Court grants former president’s request to appoint a neutral ‘special master’ to review material for privileged content.
A judge in the United States has temporarily blocked the Justice Department from reviewing materials seized in the search of Donald Trump’s Florida home last month, ordering the appointment of a neutral observer to assess their content.
In a ruling on Monday, Judge Aileen Cannon granted the former president’s request for an impartial “special master” to vet the documents taken in the August 8 search of his Mar-a-Lago estate for material that could be “subject to claims of attorney-client and/or executive privilege”.
Executive privilege refers to presidents’ authority to keep secret certain types of internal communications.
Cannon, a Trump appointee, also said the Justice Department could not review or use the seized materials “for investigative purposes pending completion of the special master’s review or further Court order”.
The judge’s order is likely to delay the criminal investigation into Trump’s possible mishandling of classified documents.
The Justice Department had pushed back against Trump’s demand for a “special master”, saying that it had already gone through the materials and identified a “limited” number of potentially privileged documents.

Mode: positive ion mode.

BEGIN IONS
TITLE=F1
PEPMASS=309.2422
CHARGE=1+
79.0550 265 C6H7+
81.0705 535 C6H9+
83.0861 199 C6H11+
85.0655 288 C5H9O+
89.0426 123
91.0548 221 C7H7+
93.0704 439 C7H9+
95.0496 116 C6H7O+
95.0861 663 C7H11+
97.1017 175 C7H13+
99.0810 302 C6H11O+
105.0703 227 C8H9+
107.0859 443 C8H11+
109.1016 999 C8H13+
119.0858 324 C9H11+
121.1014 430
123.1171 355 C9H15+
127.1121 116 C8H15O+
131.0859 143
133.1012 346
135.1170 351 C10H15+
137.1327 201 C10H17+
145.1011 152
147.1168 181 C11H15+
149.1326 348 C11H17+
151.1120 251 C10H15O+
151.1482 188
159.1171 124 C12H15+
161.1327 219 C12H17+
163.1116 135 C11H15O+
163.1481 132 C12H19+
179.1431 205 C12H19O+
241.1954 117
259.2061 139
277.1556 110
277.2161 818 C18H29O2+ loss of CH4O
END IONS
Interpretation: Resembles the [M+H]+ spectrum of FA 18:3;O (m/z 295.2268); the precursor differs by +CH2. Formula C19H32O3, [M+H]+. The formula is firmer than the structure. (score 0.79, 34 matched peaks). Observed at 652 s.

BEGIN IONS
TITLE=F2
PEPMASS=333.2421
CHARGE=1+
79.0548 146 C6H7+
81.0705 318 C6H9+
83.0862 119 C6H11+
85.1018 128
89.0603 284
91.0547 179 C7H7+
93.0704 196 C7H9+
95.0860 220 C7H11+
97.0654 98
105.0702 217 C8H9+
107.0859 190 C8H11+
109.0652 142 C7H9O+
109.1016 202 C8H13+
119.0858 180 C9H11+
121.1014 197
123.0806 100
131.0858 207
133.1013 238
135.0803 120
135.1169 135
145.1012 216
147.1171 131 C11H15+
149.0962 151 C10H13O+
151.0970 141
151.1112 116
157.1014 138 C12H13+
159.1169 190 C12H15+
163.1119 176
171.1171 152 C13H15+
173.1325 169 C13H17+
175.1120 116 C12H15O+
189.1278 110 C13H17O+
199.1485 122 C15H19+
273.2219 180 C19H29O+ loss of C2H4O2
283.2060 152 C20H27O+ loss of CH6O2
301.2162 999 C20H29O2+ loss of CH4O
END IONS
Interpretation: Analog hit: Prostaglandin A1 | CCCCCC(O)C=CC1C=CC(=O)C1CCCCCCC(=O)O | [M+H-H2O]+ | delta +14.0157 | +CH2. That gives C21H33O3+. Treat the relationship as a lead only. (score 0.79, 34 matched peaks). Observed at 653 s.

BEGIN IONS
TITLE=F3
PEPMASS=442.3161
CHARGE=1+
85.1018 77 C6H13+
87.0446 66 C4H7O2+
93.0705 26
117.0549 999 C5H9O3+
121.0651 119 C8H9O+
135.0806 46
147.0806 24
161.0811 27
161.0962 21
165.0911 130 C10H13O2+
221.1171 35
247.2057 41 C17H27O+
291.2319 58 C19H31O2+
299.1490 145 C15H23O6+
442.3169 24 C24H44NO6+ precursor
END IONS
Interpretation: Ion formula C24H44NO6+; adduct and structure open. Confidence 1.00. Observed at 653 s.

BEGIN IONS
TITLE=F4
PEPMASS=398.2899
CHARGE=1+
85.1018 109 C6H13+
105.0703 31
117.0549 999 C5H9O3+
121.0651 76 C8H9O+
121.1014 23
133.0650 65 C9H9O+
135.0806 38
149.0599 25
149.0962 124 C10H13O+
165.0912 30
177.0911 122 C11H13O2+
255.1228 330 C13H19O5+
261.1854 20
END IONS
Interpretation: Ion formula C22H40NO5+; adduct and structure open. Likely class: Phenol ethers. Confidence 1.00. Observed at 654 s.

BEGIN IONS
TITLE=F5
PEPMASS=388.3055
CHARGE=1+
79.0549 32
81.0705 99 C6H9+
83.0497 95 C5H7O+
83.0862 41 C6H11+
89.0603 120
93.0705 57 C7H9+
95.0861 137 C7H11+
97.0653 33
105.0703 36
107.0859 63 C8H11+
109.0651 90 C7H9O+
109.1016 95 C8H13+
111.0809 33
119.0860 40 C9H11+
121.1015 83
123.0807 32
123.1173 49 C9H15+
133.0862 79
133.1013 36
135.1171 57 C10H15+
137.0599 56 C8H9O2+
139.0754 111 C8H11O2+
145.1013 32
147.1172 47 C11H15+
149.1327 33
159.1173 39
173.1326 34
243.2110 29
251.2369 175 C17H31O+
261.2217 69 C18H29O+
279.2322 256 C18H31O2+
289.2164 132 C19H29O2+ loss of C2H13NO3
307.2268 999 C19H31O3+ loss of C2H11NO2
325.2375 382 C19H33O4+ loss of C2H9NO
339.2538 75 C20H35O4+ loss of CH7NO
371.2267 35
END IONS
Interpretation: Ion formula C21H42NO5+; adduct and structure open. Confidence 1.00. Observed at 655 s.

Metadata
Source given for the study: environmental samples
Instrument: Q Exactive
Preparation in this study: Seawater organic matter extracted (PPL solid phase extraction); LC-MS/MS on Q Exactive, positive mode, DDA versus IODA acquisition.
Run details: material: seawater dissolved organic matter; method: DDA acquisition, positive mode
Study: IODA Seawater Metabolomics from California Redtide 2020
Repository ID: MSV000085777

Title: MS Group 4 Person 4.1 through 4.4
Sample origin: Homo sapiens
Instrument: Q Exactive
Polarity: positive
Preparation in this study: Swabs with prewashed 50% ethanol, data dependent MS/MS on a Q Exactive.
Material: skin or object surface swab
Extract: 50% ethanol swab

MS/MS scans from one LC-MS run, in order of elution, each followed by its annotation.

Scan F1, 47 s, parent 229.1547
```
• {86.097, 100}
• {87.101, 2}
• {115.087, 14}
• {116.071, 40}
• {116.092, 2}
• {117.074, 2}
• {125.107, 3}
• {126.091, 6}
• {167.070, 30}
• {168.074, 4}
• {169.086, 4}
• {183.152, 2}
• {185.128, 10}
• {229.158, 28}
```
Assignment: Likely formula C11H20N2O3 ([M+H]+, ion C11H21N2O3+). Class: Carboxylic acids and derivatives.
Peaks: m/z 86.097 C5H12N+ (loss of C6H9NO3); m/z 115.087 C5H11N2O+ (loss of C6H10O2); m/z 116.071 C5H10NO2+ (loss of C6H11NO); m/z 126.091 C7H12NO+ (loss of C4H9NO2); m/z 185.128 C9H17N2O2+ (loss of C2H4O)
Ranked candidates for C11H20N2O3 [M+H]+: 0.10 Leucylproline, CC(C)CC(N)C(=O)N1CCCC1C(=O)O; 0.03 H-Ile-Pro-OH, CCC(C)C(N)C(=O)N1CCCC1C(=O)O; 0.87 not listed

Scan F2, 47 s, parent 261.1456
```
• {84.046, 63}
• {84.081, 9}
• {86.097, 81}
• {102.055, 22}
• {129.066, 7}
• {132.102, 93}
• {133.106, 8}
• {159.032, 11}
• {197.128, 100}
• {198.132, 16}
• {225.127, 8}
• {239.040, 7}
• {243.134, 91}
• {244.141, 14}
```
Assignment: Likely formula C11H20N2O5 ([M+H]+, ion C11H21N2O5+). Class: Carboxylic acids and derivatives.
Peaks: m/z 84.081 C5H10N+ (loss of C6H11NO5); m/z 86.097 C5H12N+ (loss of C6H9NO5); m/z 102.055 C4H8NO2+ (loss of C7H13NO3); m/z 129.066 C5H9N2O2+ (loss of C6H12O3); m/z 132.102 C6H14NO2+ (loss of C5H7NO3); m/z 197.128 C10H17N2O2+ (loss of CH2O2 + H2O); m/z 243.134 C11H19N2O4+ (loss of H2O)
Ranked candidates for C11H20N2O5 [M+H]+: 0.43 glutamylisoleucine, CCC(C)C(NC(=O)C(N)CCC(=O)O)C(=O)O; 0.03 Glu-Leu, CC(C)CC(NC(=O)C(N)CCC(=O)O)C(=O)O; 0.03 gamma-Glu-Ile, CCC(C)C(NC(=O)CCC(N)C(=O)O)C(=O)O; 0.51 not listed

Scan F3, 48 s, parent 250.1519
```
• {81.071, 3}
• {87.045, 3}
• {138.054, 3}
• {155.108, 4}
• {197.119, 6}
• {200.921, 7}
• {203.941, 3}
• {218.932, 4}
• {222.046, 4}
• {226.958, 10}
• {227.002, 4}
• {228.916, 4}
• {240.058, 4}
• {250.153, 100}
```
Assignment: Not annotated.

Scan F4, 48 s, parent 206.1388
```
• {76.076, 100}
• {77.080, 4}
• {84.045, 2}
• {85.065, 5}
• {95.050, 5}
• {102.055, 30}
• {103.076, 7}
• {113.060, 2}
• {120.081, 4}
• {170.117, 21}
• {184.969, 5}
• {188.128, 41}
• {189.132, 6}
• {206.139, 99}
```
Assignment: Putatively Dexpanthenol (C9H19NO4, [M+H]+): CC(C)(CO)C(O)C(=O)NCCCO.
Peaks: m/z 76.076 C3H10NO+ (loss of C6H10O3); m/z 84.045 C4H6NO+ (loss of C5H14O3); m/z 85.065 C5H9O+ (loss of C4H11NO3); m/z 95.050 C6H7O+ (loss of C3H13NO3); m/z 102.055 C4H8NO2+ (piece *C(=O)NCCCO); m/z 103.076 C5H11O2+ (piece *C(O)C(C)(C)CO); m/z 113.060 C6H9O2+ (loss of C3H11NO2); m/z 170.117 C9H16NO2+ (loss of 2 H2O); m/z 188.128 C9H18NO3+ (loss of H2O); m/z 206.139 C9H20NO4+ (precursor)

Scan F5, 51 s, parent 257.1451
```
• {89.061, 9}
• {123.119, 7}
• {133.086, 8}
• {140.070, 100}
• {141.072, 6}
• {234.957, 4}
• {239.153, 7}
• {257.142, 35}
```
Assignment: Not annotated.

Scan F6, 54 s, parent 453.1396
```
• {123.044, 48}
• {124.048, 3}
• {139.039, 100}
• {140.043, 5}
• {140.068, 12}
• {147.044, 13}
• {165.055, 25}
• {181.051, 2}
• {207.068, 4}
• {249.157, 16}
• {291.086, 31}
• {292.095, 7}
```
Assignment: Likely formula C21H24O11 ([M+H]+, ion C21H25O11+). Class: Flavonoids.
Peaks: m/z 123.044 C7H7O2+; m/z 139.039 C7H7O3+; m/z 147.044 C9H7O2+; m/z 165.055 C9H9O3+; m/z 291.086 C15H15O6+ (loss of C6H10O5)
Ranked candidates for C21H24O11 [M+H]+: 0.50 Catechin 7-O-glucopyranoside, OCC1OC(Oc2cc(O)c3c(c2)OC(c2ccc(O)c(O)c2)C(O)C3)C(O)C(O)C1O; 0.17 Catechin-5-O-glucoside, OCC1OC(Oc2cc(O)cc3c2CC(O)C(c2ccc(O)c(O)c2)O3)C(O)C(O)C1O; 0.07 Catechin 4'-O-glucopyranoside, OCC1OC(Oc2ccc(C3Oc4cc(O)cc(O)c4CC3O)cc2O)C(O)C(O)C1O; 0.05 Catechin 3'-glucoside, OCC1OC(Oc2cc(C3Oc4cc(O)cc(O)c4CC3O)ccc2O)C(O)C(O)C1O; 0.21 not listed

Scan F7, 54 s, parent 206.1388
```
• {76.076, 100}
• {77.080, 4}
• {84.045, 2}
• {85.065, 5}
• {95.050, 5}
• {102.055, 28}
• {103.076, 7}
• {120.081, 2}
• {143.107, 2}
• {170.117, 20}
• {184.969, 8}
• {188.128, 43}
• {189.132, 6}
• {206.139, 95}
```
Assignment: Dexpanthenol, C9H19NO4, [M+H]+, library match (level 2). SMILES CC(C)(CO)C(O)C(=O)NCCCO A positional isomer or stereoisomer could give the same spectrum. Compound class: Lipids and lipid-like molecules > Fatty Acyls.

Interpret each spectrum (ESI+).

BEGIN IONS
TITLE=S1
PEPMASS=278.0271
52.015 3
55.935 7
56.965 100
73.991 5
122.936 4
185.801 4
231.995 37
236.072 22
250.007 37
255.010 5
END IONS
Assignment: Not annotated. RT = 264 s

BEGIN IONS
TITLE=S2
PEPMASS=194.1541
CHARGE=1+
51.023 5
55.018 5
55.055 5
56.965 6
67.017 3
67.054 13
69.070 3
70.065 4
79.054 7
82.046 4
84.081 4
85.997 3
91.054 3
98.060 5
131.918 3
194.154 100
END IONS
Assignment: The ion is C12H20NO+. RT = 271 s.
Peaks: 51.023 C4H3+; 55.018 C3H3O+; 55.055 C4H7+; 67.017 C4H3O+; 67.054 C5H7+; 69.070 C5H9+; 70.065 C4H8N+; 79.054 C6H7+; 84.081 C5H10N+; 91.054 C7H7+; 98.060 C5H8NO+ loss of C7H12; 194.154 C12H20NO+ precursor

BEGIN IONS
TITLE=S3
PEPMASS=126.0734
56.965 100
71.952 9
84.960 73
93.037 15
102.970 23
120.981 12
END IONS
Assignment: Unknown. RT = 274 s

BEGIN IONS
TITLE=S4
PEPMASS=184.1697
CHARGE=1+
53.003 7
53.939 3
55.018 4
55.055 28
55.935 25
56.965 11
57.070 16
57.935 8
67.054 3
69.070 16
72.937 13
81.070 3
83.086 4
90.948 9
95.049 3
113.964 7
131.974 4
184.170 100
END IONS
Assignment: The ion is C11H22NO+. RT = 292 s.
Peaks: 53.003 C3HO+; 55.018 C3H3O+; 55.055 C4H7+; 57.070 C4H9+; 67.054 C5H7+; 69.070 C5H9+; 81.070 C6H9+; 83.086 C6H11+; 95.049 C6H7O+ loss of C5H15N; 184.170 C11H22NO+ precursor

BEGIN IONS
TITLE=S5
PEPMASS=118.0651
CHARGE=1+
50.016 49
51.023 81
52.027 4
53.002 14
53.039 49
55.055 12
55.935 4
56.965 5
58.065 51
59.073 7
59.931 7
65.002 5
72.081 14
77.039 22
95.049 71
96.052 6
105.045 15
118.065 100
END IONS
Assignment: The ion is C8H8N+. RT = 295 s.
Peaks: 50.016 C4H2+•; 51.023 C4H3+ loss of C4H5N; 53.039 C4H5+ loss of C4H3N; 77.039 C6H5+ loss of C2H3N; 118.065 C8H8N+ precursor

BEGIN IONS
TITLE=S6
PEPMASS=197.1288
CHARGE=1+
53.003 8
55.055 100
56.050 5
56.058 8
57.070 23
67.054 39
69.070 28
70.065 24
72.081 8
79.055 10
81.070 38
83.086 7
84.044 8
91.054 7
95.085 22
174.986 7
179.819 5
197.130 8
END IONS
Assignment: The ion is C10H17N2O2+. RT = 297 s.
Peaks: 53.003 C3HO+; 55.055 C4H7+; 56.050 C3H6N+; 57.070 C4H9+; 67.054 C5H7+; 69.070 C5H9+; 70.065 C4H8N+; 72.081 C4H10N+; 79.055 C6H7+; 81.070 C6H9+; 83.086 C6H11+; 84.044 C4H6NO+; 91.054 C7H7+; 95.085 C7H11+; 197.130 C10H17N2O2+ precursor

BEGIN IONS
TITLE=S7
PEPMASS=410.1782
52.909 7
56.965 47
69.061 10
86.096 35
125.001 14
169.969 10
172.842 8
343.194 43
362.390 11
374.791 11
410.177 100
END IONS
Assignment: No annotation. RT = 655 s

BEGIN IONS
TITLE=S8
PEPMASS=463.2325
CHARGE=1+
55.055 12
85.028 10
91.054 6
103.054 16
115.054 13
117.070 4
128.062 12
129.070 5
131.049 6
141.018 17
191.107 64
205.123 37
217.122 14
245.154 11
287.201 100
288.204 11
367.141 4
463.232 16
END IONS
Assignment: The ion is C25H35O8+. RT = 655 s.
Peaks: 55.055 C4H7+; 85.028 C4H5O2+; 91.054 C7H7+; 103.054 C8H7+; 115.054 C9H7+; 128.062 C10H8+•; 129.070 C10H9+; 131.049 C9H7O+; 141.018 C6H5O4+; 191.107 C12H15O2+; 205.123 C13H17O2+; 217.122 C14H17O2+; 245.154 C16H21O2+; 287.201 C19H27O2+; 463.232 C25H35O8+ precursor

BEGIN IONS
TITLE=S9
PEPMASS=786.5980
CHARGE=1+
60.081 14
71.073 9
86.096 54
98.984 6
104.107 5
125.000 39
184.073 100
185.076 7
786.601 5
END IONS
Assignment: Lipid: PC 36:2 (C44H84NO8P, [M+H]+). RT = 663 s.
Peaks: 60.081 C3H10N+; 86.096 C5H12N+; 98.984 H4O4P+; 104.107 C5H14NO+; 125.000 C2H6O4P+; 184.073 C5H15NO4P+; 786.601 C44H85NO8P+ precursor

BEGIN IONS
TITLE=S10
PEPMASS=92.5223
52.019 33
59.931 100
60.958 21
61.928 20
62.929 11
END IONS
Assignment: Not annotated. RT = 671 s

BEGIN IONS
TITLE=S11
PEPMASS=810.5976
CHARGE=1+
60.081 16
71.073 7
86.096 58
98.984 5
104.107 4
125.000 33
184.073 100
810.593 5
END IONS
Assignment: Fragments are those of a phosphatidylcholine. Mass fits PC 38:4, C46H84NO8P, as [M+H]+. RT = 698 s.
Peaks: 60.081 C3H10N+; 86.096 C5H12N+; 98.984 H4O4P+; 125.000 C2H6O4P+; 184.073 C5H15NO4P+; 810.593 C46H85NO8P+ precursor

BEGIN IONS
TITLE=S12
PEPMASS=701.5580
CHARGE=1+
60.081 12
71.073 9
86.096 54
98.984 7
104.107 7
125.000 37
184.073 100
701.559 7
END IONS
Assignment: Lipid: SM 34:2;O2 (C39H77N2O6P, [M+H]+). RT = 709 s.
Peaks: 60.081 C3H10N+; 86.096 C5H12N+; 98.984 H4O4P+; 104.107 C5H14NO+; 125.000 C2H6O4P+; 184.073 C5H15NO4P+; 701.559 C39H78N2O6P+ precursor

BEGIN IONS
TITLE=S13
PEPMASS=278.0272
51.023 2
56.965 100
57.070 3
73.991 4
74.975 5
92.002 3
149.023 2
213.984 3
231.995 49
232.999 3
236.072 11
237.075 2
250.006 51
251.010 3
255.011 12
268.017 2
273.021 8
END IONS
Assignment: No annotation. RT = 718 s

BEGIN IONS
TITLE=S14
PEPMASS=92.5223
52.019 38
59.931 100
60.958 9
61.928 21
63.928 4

In a previous court filing released last week, US prosecutors said the “investigative team has been and will be continually mindful of the potential for attorney-client privilege issues and the filter protocols contained in the search warrant”.
Despite halting the Justice Department’s use of the documents in its investigation for now, Cannon on Monday said the intelligence community’s review of the materials for classified documents and potential national security risk can proceed.
“This Order shall not impede the classification review and/or intelligence assessment by the Office of the Director of National Intelligence (‘ODNI’),” she wrote.
A court document made public last week revealed that the FBI recovered 18 records marked as “top secret” during the search. Agents also seized dozens of folders with “classified” banners, some of which were empty.
Trump and his allies have dismissed the investigation, saying without evidence that it is politically motivated.
At a rally on Saturday, Trump called the search of his home an “egregious abuse of the law” and warned that it will produce “a backlash the likes of which nobody has ever seen”.
President Joe Biden has denied having prior knowledge of the search and insisted that the White House does not interfere in Justice Department-led investigations.
Trump claims that he declassified the documents before leaving office in early 2021.